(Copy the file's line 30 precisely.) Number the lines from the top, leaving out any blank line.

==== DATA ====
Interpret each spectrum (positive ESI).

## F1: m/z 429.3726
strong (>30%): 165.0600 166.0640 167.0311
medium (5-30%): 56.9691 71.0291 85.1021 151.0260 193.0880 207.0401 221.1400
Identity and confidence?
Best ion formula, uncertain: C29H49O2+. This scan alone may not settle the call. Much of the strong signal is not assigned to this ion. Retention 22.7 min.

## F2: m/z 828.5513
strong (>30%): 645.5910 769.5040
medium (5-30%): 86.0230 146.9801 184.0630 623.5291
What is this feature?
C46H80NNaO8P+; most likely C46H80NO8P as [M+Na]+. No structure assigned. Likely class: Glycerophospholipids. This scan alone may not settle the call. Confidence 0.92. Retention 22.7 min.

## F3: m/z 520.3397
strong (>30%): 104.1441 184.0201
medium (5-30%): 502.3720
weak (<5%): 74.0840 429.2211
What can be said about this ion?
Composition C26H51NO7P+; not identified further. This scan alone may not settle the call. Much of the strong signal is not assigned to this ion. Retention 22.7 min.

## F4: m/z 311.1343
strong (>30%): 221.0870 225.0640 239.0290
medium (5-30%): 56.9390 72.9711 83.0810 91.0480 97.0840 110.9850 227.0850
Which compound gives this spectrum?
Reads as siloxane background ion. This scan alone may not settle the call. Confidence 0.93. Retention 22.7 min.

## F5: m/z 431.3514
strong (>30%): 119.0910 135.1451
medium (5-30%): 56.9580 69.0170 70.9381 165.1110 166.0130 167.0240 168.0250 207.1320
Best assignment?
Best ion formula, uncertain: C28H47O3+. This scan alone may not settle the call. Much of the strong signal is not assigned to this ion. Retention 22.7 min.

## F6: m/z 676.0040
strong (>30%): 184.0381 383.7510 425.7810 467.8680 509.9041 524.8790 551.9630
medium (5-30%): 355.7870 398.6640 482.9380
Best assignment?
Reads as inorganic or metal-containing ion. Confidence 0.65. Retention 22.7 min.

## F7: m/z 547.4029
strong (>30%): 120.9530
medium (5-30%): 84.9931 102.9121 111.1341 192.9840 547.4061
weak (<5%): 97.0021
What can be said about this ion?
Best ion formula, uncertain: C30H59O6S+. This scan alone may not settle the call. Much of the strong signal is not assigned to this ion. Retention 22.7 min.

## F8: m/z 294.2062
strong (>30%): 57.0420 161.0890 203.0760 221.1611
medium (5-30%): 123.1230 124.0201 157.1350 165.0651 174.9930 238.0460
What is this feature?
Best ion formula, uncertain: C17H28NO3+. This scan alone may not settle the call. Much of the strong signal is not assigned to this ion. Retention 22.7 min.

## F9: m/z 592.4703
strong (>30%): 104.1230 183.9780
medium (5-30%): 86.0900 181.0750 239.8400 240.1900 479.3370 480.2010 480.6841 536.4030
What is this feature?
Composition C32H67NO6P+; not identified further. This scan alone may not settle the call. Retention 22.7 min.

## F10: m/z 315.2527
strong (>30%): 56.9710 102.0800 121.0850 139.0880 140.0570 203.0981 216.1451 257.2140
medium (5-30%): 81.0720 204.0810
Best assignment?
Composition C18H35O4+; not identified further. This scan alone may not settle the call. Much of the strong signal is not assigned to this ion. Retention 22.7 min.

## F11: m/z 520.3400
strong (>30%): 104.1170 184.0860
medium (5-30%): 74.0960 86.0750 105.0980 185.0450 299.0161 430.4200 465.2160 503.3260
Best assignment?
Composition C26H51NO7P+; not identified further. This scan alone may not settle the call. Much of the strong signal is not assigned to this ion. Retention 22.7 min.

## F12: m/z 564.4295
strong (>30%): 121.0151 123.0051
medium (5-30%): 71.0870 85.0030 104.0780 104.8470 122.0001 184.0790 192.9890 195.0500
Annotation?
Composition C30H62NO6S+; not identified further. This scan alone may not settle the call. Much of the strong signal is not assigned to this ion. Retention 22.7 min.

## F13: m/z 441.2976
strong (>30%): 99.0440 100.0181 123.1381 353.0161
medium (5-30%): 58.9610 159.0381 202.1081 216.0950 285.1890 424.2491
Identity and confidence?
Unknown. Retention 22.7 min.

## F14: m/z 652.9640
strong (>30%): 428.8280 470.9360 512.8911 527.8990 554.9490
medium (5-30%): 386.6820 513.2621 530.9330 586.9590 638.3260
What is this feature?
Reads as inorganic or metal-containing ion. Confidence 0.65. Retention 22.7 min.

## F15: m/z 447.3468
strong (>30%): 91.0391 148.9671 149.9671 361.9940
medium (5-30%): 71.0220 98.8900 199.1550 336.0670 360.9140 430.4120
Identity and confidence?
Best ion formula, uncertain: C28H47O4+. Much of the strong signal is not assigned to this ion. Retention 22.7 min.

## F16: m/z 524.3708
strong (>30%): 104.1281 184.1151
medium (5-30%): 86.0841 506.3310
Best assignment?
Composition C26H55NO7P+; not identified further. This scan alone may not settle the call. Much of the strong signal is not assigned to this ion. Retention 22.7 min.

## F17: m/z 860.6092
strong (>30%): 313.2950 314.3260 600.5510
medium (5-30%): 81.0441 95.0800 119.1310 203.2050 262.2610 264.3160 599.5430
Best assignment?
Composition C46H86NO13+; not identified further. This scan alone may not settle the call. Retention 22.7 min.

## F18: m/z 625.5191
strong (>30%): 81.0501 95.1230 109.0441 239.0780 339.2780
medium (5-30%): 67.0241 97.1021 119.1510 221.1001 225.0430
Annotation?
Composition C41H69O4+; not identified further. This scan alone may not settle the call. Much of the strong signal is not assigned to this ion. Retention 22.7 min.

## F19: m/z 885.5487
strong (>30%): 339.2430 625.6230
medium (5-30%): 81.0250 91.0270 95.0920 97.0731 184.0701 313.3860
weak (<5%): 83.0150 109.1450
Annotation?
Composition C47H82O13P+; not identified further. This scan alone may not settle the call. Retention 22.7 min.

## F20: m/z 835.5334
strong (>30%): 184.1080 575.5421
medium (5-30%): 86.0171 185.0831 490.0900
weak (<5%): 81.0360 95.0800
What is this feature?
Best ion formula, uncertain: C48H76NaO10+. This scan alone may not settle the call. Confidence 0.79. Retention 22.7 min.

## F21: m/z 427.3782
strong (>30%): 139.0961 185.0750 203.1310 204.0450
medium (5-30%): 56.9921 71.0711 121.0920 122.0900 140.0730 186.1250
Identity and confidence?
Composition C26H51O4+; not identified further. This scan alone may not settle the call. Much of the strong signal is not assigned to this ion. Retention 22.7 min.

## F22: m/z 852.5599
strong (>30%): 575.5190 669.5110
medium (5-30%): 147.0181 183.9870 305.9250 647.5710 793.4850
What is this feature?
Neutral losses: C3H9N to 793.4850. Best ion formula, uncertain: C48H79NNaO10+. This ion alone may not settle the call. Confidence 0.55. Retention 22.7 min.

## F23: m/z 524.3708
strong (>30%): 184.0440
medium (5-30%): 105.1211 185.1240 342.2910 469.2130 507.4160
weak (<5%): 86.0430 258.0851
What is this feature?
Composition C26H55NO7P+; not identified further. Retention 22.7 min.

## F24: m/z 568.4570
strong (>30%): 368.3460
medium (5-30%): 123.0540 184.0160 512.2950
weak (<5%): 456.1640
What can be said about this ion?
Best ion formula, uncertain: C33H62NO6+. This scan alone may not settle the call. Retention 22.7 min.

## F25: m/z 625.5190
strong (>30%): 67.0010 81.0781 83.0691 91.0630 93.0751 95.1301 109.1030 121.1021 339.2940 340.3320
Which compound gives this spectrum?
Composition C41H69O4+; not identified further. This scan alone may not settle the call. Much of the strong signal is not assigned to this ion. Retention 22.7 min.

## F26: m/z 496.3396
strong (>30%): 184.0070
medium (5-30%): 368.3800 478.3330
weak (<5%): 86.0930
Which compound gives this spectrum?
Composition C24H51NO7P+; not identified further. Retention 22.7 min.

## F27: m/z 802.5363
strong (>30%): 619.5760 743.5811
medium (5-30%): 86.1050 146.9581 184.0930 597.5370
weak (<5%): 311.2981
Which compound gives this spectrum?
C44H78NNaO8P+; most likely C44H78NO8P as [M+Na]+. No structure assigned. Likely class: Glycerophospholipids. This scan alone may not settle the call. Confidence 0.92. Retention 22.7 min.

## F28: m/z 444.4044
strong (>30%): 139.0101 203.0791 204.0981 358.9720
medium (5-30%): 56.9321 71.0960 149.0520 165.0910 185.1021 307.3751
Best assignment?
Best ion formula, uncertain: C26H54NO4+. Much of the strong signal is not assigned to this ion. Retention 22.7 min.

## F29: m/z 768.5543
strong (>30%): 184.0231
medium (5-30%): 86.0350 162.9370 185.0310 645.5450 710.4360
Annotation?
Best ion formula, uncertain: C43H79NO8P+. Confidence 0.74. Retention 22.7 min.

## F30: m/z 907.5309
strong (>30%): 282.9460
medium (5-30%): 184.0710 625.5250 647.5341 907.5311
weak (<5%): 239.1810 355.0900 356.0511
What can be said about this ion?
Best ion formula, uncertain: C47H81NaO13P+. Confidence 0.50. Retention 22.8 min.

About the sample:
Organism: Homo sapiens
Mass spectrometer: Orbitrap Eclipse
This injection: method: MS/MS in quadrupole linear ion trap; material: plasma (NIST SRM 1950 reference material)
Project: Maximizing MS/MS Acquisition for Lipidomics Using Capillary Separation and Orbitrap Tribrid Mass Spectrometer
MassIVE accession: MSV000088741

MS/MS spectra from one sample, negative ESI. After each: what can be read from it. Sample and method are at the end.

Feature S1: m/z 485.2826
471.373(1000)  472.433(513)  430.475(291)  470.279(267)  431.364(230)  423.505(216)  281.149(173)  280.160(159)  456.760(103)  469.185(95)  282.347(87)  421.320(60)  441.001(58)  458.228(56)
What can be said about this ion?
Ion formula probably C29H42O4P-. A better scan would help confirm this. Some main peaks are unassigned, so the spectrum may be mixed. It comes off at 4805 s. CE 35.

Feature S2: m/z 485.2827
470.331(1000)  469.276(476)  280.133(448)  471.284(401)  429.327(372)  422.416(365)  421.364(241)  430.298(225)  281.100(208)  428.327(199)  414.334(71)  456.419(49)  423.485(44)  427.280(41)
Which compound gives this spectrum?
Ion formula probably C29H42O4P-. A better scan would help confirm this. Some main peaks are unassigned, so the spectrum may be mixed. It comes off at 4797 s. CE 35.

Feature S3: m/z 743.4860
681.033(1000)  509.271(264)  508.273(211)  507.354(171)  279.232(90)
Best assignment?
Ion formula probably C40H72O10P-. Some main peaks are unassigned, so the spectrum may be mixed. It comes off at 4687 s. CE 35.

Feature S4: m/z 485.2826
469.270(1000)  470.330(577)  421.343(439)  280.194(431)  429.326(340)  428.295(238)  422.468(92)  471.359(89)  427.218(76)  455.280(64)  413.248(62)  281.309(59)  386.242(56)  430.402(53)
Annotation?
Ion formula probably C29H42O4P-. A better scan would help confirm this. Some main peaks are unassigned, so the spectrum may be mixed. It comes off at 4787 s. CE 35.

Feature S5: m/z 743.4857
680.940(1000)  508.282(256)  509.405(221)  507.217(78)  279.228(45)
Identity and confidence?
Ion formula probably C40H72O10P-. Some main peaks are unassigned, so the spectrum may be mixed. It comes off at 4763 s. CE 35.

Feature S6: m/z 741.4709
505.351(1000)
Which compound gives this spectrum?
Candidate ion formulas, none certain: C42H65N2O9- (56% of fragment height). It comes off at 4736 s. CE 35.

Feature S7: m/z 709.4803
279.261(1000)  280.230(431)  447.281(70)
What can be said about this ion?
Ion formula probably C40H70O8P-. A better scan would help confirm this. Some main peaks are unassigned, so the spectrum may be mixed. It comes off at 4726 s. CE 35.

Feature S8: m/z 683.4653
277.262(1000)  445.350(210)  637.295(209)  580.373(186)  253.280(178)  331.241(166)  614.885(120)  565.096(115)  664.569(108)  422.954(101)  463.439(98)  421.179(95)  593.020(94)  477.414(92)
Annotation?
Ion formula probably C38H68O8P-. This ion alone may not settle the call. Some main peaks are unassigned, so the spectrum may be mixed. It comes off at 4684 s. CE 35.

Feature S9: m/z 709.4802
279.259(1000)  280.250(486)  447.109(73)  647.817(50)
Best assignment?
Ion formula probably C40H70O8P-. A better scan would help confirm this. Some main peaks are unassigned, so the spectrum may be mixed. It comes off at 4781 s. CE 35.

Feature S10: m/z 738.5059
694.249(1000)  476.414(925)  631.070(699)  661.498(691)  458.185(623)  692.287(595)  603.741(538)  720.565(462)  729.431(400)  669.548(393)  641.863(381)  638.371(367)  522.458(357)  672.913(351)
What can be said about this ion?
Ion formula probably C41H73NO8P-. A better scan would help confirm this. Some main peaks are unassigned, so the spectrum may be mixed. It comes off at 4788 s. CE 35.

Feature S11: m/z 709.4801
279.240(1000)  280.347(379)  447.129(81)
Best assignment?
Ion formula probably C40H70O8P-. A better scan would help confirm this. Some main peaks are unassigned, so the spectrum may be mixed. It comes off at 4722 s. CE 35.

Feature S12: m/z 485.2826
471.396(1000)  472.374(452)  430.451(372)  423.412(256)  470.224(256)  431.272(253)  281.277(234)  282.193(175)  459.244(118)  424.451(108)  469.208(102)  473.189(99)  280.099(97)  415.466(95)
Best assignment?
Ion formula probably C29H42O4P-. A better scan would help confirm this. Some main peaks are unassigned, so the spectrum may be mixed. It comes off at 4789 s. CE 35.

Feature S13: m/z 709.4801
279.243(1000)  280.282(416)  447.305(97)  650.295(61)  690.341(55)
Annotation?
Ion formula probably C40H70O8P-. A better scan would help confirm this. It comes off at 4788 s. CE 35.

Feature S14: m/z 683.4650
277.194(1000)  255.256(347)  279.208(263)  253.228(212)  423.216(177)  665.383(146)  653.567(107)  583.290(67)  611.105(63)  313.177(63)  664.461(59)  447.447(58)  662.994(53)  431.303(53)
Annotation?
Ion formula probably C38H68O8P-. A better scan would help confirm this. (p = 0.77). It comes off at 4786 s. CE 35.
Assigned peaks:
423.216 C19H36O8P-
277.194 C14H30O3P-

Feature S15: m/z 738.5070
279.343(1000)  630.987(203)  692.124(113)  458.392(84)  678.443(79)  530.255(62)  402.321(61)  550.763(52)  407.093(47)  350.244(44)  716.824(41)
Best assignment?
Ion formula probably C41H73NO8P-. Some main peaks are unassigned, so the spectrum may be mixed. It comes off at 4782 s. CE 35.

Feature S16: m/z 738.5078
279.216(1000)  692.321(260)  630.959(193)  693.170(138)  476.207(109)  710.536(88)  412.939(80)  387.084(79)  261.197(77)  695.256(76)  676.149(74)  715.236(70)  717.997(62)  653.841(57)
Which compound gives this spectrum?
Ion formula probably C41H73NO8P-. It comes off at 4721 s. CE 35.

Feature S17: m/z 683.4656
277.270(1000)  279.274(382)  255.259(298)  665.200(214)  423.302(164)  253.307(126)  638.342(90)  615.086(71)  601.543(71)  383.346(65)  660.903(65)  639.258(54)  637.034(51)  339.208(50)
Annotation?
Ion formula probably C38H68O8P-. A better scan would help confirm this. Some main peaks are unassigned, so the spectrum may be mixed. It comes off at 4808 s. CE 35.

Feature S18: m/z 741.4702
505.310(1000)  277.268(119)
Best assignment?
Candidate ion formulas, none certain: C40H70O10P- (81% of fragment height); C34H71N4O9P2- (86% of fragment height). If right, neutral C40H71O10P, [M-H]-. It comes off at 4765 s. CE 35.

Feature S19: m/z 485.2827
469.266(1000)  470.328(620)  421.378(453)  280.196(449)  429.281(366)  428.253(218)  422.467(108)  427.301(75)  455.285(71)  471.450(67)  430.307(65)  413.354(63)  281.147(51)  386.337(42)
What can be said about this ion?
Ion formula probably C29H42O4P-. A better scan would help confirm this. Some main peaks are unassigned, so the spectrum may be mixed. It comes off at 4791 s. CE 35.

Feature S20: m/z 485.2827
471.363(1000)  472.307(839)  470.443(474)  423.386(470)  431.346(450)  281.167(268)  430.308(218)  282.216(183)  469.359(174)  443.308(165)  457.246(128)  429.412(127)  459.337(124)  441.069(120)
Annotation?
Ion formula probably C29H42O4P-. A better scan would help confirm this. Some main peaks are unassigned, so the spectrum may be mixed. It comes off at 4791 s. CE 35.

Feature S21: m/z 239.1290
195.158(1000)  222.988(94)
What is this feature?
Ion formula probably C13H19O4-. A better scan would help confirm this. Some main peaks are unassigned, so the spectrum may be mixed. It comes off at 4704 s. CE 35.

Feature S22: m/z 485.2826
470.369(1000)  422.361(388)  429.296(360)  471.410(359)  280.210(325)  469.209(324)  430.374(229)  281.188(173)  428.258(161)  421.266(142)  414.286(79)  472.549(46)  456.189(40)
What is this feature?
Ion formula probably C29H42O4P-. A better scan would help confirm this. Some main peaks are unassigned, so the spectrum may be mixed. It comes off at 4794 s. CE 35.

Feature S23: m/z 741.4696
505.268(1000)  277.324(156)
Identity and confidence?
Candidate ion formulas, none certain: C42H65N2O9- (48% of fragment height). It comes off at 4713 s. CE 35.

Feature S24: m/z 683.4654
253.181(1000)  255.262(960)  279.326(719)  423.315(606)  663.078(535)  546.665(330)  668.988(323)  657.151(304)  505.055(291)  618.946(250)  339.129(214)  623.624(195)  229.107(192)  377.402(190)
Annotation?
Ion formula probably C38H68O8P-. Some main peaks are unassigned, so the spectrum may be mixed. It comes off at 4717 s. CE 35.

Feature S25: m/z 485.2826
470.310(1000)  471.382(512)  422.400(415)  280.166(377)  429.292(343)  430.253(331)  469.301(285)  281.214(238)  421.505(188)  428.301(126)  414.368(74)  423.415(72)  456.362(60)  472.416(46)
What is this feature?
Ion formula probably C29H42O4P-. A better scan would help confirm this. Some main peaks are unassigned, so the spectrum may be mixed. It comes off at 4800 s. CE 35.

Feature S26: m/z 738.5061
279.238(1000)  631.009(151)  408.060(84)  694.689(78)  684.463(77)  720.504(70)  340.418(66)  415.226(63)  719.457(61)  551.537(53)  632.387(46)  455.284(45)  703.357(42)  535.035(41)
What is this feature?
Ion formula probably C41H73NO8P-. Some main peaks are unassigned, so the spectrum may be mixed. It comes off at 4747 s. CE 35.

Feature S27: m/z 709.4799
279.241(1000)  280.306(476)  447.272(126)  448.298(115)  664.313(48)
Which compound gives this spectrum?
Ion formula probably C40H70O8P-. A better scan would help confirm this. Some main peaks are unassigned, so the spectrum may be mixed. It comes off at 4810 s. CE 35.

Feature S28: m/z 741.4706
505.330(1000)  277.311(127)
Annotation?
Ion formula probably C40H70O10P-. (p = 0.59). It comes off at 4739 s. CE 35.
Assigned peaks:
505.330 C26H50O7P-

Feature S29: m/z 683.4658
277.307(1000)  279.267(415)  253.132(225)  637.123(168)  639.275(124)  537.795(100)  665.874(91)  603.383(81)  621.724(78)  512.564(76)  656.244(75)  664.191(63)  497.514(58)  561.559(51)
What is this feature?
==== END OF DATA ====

medium (5-30%): 355.7870 398.6640 482.9380